If you're thinking about switching to solar power, you probably have a lot of questions about how solar panels work and if your home could run on solar energy. Talk to a solar power professional to get a full understanding of how residential solar energy works so you make an informed choice about going solar. Here is a quick and basic overview of the parts of a home solar panel system.
The Solar Panels
The solar panels are the most important part of the system because these capture energy from the sun. These are usually mounted on the roof of your home, but it's also possible to mount them on the ground if you have room and if it's allowed by local codes. When you switch to solar power, the first thing the company will do is assess your property to see if there's enough sunlight to make solar power a good investment.
Things they take into account are trees nearby that produce shade or that will produce shade in the coming years, the orientation of your roof, and shade cast by taller buildings. You'll learn the solar energy score for your property, which lets you know how suitable your home is for solar panels.
The Inverter And Battery Pack
Solar panels collect energy from the sun and create DC current with it. Your home uses AC current, so an inverter is needed to convert DC current into AC current that your appliances and electronics can use. Just like a traditional electrical system, the solar panels have to be connected to an electrical panel with individual circuits and breakers.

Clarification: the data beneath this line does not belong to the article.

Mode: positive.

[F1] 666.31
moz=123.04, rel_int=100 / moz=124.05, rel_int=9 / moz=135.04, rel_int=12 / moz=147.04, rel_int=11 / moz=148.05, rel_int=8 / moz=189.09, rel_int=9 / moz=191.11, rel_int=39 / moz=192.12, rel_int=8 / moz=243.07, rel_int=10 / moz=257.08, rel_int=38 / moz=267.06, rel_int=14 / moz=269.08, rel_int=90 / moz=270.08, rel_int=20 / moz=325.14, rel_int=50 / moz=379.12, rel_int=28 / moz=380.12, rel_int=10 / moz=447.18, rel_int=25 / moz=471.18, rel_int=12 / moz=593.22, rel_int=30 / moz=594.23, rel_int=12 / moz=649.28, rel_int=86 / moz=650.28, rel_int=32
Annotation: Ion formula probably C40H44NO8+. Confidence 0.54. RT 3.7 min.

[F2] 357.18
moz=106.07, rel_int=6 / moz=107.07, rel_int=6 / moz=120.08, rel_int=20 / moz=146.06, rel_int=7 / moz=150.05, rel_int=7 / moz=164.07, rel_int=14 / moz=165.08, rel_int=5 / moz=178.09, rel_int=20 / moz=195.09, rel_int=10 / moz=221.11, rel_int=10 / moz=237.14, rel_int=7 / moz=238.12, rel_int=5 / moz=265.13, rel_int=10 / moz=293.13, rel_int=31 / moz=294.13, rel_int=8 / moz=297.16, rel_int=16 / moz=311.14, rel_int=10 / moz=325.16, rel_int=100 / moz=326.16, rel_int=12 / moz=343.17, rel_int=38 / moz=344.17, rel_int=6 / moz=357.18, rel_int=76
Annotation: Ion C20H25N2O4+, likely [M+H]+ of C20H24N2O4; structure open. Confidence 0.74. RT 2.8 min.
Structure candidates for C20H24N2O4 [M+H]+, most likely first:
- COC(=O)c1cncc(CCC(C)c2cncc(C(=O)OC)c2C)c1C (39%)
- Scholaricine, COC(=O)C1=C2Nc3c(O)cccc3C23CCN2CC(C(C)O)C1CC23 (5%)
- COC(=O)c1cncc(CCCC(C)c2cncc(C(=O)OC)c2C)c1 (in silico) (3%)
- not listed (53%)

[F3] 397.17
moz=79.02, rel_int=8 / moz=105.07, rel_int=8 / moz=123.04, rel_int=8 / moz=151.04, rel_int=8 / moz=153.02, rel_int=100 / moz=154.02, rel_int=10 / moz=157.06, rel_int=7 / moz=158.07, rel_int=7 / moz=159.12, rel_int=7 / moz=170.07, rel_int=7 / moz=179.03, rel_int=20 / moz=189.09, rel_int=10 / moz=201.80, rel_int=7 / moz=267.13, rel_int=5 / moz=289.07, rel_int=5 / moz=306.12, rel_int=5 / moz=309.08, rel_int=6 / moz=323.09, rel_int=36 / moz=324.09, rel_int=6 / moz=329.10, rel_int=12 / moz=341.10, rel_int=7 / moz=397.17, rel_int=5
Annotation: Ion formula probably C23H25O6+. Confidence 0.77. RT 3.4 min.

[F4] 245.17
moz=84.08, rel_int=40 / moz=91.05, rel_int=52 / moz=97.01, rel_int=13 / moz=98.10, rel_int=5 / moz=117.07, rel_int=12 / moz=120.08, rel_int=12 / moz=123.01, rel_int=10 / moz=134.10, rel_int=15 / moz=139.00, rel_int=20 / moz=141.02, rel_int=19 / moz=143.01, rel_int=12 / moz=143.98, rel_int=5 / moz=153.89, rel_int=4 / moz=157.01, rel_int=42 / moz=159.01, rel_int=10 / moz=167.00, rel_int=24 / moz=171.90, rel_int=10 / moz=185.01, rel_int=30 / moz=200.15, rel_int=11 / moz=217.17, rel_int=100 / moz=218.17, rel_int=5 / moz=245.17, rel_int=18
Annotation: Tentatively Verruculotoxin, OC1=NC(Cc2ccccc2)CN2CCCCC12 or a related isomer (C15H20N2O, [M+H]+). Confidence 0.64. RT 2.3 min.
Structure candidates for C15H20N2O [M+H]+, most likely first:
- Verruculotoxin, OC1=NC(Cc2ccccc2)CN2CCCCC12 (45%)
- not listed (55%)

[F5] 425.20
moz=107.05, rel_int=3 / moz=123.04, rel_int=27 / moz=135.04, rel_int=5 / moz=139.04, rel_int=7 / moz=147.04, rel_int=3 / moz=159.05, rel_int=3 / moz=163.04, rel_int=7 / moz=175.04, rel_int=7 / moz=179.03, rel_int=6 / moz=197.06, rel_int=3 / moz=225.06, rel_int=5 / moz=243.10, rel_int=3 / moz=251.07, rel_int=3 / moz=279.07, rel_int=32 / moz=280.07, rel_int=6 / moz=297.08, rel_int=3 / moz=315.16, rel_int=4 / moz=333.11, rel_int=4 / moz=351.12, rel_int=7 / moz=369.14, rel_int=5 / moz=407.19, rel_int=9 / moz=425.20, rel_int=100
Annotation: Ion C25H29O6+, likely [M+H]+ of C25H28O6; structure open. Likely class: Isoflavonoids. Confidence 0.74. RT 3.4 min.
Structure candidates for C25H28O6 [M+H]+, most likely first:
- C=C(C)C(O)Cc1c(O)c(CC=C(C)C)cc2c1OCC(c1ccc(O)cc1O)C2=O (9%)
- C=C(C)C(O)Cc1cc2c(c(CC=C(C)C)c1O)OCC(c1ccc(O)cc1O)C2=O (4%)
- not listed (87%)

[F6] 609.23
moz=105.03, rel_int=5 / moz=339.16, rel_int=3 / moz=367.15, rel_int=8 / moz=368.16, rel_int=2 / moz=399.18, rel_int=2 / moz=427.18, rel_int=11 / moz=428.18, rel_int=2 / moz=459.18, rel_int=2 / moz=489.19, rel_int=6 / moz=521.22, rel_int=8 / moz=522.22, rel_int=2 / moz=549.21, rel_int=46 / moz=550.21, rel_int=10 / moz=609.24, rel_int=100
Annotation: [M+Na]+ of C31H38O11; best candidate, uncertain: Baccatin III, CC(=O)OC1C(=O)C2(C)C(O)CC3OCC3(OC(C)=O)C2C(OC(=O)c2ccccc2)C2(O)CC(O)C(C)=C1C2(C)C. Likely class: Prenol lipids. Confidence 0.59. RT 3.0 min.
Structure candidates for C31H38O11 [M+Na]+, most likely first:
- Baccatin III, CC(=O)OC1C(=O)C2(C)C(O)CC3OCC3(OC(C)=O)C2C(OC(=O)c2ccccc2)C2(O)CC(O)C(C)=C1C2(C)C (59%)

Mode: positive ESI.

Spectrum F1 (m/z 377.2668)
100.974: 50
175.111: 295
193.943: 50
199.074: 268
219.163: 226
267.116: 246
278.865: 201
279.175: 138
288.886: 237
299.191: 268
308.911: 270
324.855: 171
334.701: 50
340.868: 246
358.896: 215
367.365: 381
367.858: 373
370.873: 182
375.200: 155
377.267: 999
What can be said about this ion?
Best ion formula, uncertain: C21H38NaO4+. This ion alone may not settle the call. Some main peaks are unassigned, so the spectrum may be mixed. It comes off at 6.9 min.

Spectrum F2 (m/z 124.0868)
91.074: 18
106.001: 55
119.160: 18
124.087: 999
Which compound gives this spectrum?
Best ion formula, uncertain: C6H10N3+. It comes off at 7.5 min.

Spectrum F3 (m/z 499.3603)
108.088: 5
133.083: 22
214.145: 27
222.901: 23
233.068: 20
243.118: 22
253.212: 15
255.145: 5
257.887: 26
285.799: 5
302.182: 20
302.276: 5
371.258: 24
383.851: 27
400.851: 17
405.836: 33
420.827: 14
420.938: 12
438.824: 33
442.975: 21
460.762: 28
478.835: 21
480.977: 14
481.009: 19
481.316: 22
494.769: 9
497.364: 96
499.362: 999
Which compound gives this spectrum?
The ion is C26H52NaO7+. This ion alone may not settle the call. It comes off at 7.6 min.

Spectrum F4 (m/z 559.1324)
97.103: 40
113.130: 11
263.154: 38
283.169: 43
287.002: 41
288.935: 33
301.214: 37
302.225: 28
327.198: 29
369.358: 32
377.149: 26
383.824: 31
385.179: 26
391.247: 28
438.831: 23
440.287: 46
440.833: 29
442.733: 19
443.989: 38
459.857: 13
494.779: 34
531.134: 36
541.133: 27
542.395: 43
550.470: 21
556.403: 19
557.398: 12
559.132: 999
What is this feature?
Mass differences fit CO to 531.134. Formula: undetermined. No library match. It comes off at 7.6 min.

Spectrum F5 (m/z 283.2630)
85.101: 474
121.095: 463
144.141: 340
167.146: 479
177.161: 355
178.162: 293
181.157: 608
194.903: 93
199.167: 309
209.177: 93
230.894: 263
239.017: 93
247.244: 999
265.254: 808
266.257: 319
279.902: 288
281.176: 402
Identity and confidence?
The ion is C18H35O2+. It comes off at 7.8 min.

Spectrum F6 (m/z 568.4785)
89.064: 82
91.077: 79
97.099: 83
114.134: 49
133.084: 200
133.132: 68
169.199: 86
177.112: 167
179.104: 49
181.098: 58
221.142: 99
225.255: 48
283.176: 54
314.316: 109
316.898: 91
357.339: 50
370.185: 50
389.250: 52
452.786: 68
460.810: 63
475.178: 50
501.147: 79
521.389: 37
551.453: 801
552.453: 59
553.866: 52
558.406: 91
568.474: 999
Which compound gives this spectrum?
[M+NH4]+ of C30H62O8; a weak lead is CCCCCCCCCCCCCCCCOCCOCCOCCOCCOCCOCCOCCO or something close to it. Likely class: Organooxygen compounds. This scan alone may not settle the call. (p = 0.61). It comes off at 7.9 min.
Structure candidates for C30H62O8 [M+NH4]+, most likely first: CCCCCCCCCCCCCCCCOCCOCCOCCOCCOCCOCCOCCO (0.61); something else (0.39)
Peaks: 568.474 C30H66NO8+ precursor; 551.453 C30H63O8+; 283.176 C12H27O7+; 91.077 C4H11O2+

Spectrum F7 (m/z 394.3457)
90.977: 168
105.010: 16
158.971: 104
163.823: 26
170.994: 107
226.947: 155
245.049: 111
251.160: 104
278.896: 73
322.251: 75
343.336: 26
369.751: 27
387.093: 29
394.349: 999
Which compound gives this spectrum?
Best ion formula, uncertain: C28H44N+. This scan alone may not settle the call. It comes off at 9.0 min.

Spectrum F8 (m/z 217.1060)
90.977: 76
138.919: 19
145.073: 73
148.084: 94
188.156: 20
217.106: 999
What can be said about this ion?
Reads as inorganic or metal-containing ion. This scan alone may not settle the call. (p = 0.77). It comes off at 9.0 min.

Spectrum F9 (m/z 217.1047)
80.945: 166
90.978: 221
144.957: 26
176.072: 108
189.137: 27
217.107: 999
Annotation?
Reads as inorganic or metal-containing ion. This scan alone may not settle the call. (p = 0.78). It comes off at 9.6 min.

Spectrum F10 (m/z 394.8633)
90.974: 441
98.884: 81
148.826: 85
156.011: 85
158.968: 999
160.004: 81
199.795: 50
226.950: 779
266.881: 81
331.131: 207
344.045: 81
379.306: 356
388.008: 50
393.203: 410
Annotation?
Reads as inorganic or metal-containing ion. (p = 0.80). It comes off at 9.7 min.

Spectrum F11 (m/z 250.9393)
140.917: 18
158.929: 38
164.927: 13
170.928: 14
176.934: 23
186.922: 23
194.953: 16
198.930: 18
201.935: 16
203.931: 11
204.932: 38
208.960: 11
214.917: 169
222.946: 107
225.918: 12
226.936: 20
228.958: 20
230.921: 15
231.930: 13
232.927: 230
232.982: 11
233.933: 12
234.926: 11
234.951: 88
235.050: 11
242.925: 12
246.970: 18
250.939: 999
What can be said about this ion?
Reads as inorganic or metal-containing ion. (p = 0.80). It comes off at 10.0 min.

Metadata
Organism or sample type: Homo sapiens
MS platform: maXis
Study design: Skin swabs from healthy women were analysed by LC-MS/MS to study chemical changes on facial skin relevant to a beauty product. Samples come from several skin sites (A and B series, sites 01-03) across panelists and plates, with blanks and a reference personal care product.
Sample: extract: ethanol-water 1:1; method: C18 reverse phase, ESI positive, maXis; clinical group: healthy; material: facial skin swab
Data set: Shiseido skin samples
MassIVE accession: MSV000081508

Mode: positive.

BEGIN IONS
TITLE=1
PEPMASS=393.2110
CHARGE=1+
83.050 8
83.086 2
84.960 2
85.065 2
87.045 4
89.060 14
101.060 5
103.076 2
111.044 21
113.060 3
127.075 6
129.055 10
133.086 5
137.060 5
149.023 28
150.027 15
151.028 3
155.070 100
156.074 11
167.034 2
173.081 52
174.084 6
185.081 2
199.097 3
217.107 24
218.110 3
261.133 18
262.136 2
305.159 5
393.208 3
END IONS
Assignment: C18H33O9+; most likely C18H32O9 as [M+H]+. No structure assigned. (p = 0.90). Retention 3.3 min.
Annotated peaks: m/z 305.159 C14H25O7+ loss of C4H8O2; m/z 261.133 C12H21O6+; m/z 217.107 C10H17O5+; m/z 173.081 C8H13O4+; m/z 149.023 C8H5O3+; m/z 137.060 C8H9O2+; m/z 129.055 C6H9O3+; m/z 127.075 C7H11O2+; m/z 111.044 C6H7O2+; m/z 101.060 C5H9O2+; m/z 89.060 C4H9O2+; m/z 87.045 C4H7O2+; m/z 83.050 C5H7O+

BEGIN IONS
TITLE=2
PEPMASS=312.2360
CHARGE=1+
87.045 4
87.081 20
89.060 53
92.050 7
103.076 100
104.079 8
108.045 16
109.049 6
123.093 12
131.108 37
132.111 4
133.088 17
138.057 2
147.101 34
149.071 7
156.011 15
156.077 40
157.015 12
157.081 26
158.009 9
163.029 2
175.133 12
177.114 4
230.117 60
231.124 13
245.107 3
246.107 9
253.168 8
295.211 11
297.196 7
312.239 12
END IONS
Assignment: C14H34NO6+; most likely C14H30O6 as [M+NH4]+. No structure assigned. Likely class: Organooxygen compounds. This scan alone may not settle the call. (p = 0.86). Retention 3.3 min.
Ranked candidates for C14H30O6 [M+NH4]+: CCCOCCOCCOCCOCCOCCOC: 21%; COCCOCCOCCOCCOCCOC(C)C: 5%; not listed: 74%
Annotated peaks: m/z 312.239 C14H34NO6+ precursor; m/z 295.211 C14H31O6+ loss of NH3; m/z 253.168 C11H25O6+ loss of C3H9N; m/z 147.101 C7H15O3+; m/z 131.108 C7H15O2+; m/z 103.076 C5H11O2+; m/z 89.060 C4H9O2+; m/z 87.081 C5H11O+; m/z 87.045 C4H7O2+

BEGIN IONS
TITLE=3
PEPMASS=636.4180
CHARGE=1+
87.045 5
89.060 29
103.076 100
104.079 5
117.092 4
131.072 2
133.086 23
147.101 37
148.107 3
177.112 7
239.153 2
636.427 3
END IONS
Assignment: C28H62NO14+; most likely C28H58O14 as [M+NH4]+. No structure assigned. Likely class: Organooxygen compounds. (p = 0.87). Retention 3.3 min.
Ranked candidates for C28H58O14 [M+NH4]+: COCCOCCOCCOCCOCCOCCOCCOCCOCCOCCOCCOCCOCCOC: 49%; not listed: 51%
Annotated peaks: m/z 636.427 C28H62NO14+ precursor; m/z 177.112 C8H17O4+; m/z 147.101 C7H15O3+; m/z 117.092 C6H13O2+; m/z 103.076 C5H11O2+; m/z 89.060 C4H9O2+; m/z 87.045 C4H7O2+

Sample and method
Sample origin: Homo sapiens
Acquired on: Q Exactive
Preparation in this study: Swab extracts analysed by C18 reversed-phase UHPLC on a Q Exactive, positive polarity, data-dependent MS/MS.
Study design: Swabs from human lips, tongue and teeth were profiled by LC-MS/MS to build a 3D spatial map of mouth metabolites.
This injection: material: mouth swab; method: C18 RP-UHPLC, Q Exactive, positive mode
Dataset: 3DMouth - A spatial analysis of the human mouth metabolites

When the sun shines, the panels create power even if you're not able to use it all. The excess power is stored in a battery pack. The stored power can then be used at night or on rainy days when the sun isn't available to create power to use.
Meters And Backup Equipment
When you have solar panels installed, you can stay completely off the grid or you can connect to your local utility company for backup reasons and to sell excess power. When you connect to the utility company, you can draw power during long periods of bad weather when your panels can't supply your needs. You can also send energy back to the grid when you produce too much power. Metering equipment is installed for the purpose of monitoring your power usage and production.
If you're going to stay off the grid, then you'll probably want a backup generator to keep your refrigerator and other essentials operational during long periods without sunshine and during times of peak demand.